For the receive wafer 18, contact 34 is connected to the top plate of a first resonator comprising a piezoelectric layer 36 and bottom plate, with a second series connected resonator being formed by piezoelectric layer 38 electrically coupled through a bottom plate to contact 28. Also the second capacitor C2 is formed in the preferred embodiment on the transmit wafer 16 by using another layer of AlN, electrically coupled through conductor filled vias 32 and 34. The piezoelectric layer thereof, like capacitor C1 in the exemplary embodiment, is tuned to 2025 MHz between the transmit frequency range and the receive frequency range.
Also formed by conductive traces, typically a patterned metal layer, are inductors L1, L2 and L3 on an external surface of one of the wafers, typically on the surface with the external contacts. The inductors form the corresponding inductors of FIG. 2, which together with capacitors C1 and C2, form the full combiner of FIG. 2. The resonators, on the other hand, schematically represent the bandpass filters of FIGS. 1 and 2, complete filter circuits are not being shown for clarity.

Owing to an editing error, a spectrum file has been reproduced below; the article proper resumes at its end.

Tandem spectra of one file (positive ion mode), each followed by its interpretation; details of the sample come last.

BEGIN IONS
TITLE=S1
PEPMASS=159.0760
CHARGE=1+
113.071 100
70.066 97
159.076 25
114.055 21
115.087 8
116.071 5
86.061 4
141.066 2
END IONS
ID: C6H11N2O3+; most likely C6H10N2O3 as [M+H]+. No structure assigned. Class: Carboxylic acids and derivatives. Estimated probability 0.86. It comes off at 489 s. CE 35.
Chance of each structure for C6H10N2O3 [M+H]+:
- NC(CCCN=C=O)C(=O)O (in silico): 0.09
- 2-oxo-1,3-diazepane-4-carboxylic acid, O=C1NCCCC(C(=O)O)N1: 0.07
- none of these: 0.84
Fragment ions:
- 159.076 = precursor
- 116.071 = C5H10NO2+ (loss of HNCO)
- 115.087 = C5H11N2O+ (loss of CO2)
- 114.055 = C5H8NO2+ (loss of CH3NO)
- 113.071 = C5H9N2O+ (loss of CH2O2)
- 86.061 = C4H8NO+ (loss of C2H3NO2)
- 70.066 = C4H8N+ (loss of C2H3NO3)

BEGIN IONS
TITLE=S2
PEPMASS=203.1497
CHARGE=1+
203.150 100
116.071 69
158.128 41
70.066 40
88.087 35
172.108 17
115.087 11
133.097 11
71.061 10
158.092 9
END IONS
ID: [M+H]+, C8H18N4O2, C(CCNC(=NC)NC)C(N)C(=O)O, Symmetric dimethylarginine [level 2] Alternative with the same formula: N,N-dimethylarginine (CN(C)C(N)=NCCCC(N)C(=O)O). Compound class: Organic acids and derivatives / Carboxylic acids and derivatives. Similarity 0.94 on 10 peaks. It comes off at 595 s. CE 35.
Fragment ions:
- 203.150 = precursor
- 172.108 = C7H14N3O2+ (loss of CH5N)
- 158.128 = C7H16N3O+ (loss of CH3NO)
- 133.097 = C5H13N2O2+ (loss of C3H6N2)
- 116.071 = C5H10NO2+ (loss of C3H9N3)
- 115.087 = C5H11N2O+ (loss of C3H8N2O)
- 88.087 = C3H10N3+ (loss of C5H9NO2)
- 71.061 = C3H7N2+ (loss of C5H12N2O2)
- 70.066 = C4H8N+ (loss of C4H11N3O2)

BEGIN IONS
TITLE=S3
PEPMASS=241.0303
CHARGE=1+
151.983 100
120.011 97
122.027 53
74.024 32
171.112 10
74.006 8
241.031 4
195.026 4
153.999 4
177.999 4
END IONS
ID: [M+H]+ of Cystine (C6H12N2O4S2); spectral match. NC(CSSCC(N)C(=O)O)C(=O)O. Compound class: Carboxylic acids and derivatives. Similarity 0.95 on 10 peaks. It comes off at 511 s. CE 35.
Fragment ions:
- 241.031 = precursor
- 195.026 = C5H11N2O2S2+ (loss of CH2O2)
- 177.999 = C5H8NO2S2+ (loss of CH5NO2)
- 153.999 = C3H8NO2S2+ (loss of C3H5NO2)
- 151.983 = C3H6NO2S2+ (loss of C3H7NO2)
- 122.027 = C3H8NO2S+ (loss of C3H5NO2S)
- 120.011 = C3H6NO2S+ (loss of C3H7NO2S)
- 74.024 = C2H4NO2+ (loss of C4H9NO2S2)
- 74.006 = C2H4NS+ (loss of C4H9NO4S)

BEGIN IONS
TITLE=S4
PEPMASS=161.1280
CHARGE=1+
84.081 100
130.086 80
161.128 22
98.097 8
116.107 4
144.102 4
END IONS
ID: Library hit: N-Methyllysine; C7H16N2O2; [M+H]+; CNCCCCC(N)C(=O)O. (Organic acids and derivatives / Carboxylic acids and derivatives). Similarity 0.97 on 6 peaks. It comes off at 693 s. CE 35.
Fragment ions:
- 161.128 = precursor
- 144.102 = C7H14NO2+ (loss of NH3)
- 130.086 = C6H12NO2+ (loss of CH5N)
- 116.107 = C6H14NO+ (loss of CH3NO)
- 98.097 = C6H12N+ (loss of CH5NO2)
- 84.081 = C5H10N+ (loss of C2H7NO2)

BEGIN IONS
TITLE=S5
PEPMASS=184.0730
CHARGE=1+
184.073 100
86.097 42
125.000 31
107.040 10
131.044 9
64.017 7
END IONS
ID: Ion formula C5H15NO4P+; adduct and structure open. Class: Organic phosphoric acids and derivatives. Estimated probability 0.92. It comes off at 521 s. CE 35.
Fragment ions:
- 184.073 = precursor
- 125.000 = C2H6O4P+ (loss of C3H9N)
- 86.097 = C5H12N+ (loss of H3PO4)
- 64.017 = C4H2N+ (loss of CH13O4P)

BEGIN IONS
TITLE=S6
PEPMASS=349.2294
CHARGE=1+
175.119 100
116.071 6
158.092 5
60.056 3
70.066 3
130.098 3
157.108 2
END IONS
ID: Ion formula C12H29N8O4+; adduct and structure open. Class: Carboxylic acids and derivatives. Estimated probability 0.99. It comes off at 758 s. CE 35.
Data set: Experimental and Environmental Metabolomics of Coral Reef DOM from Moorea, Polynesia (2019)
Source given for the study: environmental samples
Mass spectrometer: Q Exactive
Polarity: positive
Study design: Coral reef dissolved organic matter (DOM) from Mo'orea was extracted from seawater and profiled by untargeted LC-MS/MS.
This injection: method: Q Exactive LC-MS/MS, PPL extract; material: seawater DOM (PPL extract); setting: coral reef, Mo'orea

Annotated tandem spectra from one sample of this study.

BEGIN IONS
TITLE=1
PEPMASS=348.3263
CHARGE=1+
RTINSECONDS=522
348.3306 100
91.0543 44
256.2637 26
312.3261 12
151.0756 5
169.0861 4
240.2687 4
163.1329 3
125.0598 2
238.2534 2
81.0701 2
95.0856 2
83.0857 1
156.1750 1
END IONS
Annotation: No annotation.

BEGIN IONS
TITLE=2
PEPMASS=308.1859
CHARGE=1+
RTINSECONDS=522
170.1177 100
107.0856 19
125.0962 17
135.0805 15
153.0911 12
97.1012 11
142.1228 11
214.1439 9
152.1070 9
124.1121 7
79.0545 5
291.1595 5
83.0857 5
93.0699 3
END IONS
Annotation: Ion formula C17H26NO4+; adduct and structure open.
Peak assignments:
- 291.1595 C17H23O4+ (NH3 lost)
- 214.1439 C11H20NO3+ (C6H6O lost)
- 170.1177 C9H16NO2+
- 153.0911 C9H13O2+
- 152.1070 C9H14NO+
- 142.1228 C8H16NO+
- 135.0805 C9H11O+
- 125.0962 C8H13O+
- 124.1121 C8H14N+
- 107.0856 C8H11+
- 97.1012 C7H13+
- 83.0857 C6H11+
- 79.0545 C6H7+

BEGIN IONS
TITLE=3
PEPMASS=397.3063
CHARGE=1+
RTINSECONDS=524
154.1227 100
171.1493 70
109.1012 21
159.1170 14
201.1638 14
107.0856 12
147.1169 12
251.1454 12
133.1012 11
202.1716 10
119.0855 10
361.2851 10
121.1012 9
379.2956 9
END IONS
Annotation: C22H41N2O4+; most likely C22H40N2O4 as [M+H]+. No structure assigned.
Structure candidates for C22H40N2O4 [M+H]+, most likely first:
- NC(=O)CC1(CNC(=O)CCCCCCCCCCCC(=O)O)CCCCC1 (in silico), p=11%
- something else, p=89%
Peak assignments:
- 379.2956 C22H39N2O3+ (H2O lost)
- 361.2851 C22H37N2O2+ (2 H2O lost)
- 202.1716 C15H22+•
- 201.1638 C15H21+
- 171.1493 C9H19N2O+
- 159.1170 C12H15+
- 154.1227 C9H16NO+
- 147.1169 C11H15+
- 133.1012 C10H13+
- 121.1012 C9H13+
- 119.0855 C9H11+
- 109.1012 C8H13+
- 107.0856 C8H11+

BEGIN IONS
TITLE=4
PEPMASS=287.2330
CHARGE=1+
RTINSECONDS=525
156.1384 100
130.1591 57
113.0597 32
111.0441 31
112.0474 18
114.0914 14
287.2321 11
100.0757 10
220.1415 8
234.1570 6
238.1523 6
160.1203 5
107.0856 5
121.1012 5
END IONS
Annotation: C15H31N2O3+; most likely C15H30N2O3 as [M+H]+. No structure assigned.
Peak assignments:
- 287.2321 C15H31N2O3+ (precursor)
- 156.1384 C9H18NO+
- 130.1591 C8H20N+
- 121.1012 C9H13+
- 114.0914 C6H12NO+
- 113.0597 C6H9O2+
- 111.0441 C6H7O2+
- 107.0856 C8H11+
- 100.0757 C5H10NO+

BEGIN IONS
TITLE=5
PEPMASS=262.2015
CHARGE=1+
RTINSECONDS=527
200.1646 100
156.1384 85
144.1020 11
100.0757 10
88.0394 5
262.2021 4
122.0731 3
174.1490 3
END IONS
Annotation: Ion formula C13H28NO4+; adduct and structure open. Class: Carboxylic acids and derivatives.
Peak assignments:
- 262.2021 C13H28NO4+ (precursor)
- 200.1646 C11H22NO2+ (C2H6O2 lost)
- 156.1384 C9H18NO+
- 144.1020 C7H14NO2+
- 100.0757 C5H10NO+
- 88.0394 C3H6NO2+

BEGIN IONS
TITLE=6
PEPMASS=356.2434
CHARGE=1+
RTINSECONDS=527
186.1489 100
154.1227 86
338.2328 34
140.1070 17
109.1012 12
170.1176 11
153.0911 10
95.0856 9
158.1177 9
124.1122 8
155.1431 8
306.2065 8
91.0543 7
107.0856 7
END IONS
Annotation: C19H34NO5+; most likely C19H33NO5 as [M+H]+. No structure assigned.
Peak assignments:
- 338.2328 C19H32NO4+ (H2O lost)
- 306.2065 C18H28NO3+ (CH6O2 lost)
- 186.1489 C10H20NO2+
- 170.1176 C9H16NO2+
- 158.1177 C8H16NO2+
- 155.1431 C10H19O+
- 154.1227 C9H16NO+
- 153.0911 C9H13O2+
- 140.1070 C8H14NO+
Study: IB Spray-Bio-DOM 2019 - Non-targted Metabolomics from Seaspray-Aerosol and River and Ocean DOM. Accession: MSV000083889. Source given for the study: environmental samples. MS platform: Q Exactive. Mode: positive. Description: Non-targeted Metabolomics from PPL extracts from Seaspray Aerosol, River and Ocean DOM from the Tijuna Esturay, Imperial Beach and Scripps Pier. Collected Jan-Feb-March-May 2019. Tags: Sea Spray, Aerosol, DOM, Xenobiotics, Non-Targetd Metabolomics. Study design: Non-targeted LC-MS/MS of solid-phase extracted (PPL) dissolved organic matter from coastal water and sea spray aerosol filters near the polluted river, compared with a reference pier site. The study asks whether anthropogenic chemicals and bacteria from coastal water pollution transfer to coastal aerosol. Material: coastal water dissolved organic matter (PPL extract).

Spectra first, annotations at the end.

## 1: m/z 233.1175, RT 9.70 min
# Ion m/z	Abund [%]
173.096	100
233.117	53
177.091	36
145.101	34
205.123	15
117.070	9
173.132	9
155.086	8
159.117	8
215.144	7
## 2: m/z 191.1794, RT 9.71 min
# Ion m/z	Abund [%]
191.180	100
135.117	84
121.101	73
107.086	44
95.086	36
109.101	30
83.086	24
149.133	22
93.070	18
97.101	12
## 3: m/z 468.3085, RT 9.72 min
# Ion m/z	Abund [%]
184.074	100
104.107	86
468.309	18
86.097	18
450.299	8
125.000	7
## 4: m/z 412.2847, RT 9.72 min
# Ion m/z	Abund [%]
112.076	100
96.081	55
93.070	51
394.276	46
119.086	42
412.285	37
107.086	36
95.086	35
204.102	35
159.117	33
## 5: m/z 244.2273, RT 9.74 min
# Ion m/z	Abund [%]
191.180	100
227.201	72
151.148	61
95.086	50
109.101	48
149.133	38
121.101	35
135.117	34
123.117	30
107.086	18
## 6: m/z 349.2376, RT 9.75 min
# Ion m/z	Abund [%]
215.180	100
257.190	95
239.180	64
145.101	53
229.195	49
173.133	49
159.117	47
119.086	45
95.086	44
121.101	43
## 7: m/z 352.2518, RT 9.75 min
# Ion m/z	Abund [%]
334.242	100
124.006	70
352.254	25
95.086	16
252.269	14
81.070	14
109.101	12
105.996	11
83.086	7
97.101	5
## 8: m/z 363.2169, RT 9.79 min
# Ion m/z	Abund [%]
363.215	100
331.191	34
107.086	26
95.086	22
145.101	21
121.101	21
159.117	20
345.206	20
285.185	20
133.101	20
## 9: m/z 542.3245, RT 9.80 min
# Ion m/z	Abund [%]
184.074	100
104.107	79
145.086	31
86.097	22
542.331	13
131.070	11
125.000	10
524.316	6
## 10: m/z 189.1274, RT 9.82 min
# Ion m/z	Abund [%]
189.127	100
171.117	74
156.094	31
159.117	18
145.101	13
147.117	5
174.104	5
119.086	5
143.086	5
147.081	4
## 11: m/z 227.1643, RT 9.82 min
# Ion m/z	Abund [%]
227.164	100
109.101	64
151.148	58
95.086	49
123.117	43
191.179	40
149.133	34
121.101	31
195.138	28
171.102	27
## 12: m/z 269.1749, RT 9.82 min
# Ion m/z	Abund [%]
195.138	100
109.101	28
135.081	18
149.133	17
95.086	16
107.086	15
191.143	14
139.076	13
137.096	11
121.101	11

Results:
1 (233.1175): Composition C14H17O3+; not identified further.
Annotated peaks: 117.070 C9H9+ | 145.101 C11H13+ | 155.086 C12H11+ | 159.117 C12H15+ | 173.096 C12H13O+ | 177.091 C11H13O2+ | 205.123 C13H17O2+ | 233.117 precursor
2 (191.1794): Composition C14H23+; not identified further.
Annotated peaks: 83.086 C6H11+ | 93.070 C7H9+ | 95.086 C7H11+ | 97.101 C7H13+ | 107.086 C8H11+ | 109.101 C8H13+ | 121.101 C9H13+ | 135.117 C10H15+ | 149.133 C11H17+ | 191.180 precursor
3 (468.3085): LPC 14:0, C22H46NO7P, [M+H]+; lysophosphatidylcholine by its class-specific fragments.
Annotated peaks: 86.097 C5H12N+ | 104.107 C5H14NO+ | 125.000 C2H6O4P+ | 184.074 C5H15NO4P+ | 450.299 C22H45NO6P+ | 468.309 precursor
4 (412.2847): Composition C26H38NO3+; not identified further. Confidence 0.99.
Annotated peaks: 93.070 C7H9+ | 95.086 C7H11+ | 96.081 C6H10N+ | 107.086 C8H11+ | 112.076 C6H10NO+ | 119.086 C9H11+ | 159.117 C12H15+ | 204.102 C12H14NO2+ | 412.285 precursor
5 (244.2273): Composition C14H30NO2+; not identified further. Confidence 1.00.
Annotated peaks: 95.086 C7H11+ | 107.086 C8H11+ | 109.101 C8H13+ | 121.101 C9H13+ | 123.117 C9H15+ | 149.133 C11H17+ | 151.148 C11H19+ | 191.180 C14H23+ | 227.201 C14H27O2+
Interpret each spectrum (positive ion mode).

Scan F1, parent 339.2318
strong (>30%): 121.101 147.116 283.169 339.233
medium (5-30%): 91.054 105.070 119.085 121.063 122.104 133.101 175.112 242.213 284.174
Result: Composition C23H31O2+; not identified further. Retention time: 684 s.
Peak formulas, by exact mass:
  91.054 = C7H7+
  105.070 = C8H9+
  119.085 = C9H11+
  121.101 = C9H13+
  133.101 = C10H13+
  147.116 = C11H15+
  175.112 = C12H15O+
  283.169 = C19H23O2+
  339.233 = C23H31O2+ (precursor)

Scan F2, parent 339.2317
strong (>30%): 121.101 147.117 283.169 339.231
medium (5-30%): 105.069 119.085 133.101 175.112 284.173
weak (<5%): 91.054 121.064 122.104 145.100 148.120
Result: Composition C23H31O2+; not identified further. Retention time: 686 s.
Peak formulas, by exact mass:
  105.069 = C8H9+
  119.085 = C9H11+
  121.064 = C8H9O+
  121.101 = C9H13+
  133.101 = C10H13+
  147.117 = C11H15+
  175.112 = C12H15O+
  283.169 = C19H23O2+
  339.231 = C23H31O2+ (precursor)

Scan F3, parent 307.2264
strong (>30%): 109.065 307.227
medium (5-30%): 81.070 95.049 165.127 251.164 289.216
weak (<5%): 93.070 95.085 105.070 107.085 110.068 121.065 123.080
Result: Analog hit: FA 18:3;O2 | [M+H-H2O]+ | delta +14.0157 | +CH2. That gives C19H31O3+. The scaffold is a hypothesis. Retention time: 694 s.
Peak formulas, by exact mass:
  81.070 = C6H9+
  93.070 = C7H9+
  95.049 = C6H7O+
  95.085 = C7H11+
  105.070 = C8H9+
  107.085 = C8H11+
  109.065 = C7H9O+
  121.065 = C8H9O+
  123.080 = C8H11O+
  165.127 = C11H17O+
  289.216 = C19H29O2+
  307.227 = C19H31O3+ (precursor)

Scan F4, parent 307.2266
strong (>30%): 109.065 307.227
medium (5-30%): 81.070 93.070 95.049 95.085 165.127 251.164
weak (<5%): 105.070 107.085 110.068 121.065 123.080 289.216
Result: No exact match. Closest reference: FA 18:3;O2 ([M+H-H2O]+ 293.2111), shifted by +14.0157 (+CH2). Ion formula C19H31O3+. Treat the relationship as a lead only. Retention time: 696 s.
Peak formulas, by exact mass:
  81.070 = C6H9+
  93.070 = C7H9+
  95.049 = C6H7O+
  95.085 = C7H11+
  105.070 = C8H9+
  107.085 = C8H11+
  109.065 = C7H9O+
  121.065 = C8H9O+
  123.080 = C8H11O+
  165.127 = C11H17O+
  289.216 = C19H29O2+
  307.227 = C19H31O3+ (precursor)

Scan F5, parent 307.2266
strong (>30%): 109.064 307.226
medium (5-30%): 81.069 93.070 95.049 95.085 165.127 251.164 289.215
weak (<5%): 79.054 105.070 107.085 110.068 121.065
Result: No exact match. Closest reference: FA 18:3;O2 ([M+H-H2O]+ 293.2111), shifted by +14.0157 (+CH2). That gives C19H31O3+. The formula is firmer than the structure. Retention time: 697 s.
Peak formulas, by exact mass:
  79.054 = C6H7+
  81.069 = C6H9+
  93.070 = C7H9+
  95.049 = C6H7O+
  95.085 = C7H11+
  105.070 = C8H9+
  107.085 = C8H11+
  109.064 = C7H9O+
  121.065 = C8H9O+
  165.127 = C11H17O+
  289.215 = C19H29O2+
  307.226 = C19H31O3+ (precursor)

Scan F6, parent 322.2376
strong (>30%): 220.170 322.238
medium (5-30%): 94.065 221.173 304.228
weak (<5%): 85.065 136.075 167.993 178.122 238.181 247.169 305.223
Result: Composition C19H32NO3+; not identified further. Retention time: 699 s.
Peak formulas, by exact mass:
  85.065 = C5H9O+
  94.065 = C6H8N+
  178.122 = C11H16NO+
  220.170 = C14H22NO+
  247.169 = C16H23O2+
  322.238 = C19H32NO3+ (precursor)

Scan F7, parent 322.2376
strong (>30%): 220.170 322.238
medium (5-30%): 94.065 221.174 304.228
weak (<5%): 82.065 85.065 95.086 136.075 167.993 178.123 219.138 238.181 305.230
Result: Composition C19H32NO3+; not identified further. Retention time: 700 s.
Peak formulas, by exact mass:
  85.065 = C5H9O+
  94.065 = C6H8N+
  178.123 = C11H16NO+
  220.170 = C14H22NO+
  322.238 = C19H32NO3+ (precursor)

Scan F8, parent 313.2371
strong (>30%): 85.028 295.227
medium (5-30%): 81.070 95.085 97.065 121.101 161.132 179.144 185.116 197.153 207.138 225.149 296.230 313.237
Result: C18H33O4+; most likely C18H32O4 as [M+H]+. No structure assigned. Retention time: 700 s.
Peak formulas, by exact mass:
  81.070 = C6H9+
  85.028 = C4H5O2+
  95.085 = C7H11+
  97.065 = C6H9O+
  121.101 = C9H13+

As previously mentioned, a transmit wafer and a receive wafer, each having an array of devices thereon, are bonded and then diced. For this purpose a bonding ring matrix is used, forming a bonding ring 44 (FIG. 3) around each unit, sealing the edges of the transmit side and the receive side of each unit together. At the same time, contacts 46 electrically coupling the two wafers are bonded between the wafers.
Thus each unit of the transmit wafer includes a pair of series connected resonators, with one end of the series connection for coupling to the power amplifier and the other end for coupling to a combiner, and also includes a capacitor for capacitively coupling to a combiner ground. Each unit of the receive wafer includes a pair of series connected resonators, with one end of the series connection for coupling to the low noise amplifier and the other end for coupling to a combiner, and also includes a capacitor for capacitively coupling to a combiner ground. Note that each resonator has an associated cavity in the opposite substrate to reduce the effect of the opposite substrate on the resonator.